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Afro-Indigenous Articulations and Interethnic Relations in the Yungas of Bolivia
Wie unser Bildungssystem soziale Spaltungen verschärft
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Series: Sozialtheorie

Rethinking ‘race’ from Asian perspectives YASUKO TAKEZAWA INTRODUCTION In continental Europe, there has been a tendency to avoid using the term ‘race’ in favor of ‘ethnicity’. In the United States, on the other hand, there is abundant literature on race – far more than that on ethnicity – and in Latin America, racism and skin pigmentation are attracting increasing attention since the strong correlation between pigmentation and socioeconomic hierarchy has been revealed (cp. for example, Telles and PERLA 2014). The usage of the terms thus

Preface of the editors Ethnicity as a political resource is a seminal subject in numerous disciplines. Studies on ethnic formations, indigeneity, autochthony, international migration, nationalism, multiculturalism, and racism often approach this topic from a particular disciplinary point of view. However, while much research has been conducted on the formation of ethnicity and its impact on political mobilization in different regions across the globe, the question of whether these political uses of ethnicity are comparable remains unresolved. The

-used term is normally equated with oppres- sion and injustice, and is most often associated with capitalism, racism, and the police. In theory, Rastafari and socialist principles and doctrine sound THE RASTAFARI MOVEMENT IN SOCIALIST CUBA | 173 surprisingly similar. So, what is Babylon in a society that officially stands for social justice and equality? What is Babylon in Cuba? Although the Cuban Revolution has tried hard to eliminate all forms of social and economic injustice, the past fifty years have not brought about a complete social transformation. Since

-population and under-development in the new Départements d’outre-mer (DOMs), and the solution was to facilitate the migration of carefully-selected Antilleans to a nation experiencing labor shortages in the postwar economic boom of the “Thirty Glorious Years.” 122 | KRISTEN S. CHILDERS For Antilleans, migration to the long-idealized metropole often confronted them with blatant racism they had not experienced in the Caribbean and prompted new nationalist movements calling into question the “assimila- tion law” that made them full-fledged members of the French family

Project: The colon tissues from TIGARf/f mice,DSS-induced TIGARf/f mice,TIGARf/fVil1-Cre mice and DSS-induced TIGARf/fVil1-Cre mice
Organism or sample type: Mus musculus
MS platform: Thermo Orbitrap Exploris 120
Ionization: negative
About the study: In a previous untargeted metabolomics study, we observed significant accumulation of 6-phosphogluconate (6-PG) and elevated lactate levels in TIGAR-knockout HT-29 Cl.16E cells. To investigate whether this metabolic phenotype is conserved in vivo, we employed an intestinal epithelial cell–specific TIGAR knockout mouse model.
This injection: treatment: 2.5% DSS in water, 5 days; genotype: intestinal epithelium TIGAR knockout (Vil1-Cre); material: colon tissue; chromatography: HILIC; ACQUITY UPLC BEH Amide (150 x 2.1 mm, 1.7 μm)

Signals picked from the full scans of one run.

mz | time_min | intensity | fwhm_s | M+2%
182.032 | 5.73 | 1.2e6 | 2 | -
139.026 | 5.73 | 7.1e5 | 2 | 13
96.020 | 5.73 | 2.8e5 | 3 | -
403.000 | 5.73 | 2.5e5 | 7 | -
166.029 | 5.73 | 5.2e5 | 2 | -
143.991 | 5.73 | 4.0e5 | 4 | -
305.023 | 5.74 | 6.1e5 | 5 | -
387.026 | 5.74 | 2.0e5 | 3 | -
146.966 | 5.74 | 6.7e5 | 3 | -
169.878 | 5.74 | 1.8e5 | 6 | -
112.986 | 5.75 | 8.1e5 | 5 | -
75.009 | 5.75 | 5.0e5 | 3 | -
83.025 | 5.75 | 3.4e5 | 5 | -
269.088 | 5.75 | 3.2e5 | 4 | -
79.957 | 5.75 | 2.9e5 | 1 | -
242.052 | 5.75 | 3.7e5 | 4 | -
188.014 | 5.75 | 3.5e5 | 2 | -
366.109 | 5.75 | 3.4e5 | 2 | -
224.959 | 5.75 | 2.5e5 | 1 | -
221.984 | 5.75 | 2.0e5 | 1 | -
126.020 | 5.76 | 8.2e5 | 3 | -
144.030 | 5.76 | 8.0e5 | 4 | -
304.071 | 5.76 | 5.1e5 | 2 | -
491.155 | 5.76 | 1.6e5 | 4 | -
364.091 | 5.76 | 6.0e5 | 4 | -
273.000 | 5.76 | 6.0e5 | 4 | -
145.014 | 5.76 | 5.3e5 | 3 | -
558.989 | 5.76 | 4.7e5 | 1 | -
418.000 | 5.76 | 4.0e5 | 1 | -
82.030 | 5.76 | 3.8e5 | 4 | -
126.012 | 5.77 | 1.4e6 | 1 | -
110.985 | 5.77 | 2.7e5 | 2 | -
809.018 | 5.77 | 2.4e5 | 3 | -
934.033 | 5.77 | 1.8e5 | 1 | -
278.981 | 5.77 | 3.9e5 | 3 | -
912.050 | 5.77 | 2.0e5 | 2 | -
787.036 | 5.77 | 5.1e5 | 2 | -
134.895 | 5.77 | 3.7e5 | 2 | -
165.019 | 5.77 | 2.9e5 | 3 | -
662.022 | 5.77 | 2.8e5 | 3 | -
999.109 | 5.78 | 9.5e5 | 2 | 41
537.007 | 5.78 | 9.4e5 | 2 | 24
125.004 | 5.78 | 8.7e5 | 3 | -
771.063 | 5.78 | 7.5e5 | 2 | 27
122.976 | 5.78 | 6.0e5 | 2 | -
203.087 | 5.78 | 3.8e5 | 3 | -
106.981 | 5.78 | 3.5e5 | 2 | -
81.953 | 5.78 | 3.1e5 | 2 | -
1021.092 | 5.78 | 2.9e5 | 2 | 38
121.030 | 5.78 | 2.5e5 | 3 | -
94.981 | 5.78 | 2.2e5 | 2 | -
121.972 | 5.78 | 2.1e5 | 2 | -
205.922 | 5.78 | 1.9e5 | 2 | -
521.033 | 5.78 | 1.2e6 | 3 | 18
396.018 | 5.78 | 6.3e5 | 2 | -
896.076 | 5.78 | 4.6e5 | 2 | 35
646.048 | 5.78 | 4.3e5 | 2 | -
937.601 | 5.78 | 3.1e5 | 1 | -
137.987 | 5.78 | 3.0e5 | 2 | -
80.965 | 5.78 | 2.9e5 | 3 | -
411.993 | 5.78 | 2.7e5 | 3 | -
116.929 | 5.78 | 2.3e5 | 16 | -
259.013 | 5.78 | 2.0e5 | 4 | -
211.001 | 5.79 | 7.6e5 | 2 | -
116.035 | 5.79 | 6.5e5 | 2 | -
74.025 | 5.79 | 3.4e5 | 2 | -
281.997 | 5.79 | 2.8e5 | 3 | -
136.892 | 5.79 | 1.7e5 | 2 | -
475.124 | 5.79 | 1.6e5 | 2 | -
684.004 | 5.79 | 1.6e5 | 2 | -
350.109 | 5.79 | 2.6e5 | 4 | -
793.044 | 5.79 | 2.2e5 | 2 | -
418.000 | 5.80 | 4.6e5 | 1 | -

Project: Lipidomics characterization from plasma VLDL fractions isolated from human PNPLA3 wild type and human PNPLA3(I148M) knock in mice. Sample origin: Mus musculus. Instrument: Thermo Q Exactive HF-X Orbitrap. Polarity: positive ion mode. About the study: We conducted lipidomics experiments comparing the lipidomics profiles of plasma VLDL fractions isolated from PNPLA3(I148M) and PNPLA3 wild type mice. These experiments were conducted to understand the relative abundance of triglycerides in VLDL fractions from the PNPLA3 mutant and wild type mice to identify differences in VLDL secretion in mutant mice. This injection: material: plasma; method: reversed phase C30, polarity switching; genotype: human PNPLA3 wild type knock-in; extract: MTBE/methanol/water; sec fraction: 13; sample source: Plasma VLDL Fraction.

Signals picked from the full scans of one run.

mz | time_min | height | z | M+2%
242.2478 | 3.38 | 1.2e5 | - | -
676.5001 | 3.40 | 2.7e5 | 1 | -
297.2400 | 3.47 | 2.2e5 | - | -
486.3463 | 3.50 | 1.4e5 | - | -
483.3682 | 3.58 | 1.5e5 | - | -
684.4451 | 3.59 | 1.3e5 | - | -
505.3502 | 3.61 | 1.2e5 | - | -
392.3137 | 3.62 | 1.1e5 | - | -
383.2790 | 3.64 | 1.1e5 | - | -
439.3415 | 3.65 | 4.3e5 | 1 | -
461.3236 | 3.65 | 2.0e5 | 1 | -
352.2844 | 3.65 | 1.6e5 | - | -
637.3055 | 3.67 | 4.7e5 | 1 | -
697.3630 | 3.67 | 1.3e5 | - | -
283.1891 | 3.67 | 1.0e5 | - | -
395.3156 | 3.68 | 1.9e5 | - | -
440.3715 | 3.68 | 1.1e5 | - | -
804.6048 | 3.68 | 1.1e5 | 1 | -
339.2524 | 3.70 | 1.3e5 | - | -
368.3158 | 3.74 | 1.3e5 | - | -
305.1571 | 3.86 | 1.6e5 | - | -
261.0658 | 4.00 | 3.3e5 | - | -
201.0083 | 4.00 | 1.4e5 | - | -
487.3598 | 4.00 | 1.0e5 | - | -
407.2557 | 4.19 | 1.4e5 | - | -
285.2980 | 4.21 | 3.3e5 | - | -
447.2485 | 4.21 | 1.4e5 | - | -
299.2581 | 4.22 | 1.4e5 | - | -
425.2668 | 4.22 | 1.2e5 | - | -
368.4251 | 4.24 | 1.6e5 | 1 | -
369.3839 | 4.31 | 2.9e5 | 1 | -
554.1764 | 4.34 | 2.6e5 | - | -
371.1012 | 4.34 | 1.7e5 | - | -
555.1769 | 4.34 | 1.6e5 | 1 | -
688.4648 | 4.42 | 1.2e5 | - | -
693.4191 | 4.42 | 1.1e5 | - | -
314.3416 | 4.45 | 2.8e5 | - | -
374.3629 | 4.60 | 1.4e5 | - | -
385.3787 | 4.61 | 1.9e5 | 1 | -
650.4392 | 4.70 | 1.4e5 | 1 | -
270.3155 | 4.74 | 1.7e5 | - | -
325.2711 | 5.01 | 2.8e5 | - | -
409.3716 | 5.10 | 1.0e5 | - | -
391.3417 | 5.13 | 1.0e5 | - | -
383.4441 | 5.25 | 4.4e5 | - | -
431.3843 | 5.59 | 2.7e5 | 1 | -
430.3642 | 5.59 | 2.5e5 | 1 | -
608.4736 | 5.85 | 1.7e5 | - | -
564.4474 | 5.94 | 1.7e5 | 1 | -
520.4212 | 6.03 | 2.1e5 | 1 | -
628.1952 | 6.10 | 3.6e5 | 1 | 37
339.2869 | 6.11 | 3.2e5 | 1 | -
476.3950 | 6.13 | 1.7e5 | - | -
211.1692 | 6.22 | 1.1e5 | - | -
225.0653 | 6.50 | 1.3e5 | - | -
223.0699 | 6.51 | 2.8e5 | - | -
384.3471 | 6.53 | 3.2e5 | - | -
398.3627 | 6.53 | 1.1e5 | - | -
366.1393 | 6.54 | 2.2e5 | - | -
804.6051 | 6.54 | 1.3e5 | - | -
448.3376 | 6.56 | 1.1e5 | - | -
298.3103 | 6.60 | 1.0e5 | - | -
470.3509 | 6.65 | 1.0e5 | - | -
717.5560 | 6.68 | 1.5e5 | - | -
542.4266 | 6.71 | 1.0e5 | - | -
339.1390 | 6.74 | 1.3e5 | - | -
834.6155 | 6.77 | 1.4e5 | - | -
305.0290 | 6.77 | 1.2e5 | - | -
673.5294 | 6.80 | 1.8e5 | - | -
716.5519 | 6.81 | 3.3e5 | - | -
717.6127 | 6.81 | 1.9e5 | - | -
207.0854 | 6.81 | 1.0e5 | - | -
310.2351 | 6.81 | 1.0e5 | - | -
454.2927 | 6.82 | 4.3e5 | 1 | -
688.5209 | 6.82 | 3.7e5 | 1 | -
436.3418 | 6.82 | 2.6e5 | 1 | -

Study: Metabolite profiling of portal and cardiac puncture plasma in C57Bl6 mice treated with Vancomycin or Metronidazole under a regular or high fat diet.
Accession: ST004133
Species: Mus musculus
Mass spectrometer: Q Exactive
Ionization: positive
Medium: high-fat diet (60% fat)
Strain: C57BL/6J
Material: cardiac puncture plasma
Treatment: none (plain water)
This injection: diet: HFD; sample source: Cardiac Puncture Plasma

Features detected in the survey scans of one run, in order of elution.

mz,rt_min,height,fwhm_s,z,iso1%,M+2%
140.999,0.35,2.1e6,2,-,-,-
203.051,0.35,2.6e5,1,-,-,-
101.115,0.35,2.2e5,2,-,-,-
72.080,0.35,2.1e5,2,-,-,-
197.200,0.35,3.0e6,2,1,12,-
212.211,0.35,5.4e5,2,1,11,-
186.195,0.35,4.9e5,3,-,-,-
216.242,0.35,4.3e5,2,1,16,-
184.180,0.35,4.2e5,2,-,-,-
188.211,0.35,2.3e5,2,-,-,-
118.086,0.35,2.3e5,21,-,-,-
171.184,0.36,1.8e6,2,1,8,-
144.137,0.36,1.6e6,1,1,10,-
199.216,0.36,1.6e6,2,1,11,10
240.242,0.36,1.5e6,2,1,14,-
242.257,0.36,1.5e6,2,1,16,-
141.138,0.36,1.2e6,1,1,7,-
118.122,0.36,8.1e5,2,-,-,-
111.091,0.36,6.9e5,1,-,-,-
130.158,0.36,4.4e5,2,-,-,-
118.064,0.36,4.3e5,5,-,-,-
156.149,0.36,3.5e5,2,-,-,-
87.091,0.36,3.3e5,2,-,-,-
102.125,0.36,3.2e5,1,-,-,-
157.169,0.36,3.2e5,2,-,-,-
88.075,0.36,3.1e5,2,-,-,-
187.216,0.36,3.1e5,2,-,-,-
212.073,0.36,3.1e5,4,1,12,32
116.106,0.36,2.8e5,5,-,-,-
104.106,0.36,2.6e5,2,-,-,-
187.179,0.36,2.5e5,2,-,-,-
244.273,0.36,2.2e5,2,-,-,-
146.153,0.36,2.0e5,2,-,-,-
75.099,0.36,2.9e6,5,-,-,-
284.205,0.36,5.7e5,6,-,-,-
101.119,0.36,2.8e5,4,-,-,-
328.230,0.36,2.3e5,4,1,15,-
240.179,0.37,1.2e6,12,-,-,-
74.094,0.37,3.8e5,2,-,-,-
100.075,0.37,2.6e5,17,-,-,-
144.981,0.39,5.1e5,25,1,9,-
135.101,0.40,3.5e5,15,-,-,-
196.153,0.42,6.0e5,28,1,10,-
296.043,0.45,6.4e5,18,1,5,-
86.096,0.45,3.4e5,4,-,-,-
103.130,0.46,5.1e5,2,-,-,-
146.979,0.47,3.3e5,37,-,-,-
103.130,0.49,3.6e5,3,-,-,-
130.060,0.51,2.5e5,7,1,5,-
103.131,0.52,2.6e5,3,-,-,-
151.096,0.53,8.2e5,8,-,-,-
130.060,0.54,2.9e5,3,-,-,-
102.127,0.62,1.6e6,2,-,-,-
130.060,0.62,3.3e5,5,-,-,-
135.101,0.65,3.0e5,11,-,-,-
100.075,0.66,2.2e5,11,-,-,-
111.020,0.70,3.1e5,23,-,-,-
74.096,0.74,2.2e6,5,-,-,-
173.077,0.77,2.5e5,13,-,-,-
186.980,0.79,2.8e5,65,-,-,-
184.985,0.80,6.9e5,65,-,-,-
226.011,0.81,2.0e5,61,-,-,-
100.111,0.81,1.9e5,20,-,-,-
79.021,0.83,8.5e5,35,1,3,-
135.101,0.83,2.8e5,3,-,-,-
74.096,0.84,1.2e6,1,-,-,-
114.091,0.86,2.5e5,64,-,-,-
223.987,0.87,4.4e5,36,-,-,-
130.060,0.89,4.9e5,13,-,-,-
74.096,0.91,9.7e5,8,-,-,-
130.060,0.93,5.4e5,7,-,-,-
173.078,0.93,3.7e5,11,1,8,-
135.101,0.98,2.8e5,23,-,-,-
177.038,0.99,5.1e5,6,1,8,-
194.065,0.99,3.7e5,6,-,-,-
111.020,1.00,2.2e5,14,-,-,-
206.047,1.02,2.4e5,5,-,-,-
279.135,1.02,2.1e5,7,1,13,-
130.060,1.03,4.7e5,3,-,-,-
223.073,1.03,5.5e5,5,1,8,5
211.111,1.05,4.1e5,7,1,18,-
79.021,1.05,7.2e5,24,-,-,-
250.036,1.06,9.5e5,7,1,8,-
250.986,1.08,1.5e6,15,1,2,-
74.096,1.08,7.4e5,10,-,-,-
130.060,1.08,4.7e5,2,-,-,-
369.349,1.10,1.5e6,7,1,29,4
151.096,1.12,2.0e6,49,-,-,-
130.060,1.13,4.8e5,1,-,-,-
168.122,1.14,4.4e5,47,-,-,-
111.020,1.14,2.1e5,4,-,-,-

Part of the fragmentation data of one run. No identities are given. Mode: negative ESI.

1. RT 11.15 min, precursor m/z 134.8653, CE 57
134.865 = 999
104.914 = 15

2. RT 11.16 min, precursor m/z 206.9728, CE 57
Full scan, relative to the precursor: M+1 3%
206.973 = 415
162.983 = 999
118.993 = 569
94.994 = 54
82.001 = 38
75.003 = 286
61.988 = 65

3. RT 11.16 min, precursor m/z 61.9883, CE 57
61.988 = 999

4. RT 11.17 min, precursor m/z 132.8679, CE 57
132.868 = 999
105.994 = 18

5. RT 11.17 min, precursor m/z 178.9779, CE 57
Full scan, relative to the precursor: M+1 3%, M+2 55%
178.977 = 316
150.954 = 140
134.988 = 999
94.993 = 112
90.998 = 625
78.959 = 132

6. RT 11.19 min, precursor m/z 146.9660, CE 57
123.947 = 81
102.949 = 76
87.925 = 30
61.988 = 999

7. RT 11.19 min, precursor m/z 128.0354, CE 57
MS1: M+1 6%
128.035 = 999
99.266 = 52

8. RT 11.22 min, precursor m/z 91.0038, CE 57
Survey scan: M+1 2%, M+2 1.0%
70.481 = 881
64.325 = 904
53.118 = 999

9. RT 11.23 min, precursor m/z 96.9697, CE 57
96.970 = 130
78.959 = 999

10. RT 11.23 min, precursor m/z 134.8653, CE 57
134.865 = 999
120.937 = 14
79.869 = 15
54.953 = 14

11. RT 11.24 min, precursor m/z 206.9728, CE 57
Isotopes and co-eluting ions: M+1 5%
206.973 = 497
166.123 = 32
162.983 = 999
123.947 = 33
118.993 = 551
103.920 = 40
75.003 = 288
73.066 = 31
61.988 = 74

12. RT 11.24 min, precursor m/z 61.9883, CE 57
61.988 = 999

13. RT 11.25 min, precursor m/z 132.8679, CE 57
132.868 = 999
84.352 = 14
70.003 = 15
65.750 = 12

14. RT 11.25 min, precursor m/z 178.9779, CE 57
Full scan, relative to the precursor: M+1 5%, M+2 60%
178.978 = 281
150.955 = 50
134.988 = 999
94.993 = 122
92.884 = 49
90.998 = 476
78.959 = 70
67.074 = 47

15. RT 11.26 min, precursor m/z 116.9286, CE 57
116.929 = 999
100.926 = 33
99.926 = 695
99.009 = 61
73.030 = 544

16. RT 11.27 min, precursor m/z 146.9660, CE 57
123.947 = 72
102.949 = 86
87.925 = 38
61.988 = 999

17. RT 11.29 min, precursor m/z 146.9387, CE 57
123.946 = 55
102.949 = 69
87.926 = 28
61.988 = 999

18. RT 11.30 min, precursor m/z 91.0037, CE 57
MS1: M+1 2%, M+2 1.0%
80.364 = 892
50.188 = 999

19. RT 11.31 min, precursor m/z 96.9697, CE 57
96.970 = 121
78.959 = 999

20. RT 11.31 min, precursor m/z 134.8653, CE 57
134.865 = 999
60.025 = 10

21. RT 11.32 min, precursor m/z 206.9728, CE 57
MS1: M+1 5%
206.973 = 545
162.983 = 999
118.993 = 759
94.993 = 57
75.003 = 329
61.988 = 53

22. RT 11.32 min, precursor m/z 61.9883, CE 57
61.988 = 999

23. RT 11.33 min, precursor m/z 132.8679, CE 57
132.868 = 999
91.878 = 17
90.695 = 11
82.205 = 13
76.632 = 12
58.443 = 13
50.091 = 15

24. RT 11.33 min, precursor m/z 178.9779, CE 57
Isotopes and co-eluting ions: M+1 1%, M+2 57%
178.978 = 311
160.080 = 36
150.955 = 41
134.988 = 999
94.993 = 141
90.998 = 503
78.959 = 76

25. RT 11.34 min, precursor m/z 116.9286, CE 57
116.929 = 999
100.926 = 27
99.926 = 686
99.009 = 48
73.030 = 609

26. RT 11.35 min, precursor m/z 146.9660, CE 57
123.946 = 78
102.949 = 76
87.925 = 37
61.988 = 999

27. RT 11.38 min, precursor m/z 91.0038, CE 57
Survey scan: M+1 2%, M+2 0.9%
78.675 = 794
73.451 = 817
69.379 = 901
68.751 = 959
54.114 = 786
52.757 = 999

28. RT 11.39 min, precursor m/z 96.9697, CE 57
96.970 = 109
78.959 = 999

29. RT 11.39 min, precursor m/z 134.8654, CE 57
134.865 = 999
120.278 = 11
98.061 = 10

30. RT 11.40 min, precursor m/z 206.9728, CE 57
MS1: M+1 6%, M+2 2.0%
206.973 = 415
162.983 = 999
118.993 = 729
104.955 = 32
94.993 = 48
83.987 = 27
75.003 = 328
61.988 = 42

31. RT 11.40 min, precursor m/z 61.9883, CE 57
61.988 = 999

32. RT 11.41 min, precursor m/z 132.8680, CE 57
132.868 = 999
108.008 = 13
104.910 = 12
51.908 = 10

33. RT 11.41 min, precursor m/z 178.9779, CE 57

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Humanities of Kyoto University in Japan. Her fields of interest include race, ethnicity, and immigration. She has been leading an international collaborative research project on race and racism from Asian experiences with a large grant-in-aid from the Japanese government. Her publications in English include Transpacific Japanese American Studies: Conversations on Race and Racializations (Yasuko Takezawa/Gary Okihiro (eds.), University of Hawaii Press, in press); Japanese Studies, 35/1, Special Issue: Rethinking Race/Racism from Asian Experiences (Koichi Iwabuchi

British history and could have even been praised and desired (sexually) in Shakespeare’s sonnets. Finding blackness in his »dark lady«, Irie is able to catch »something like a reflec- tion« (Smith 2000: 272) of herself in the »gigantic mirror« (ibid.: 266) that symbol- izes Englishness. After her teacher’s lesson, however, this is receding, dressing Irie once again in invisibility. Lost and bereft of her gaze once again, Irie, who was taught by racism to hate her body, visits a hairdresser to kill her Afro and buys an Indian women’s hair who is forced to sell it to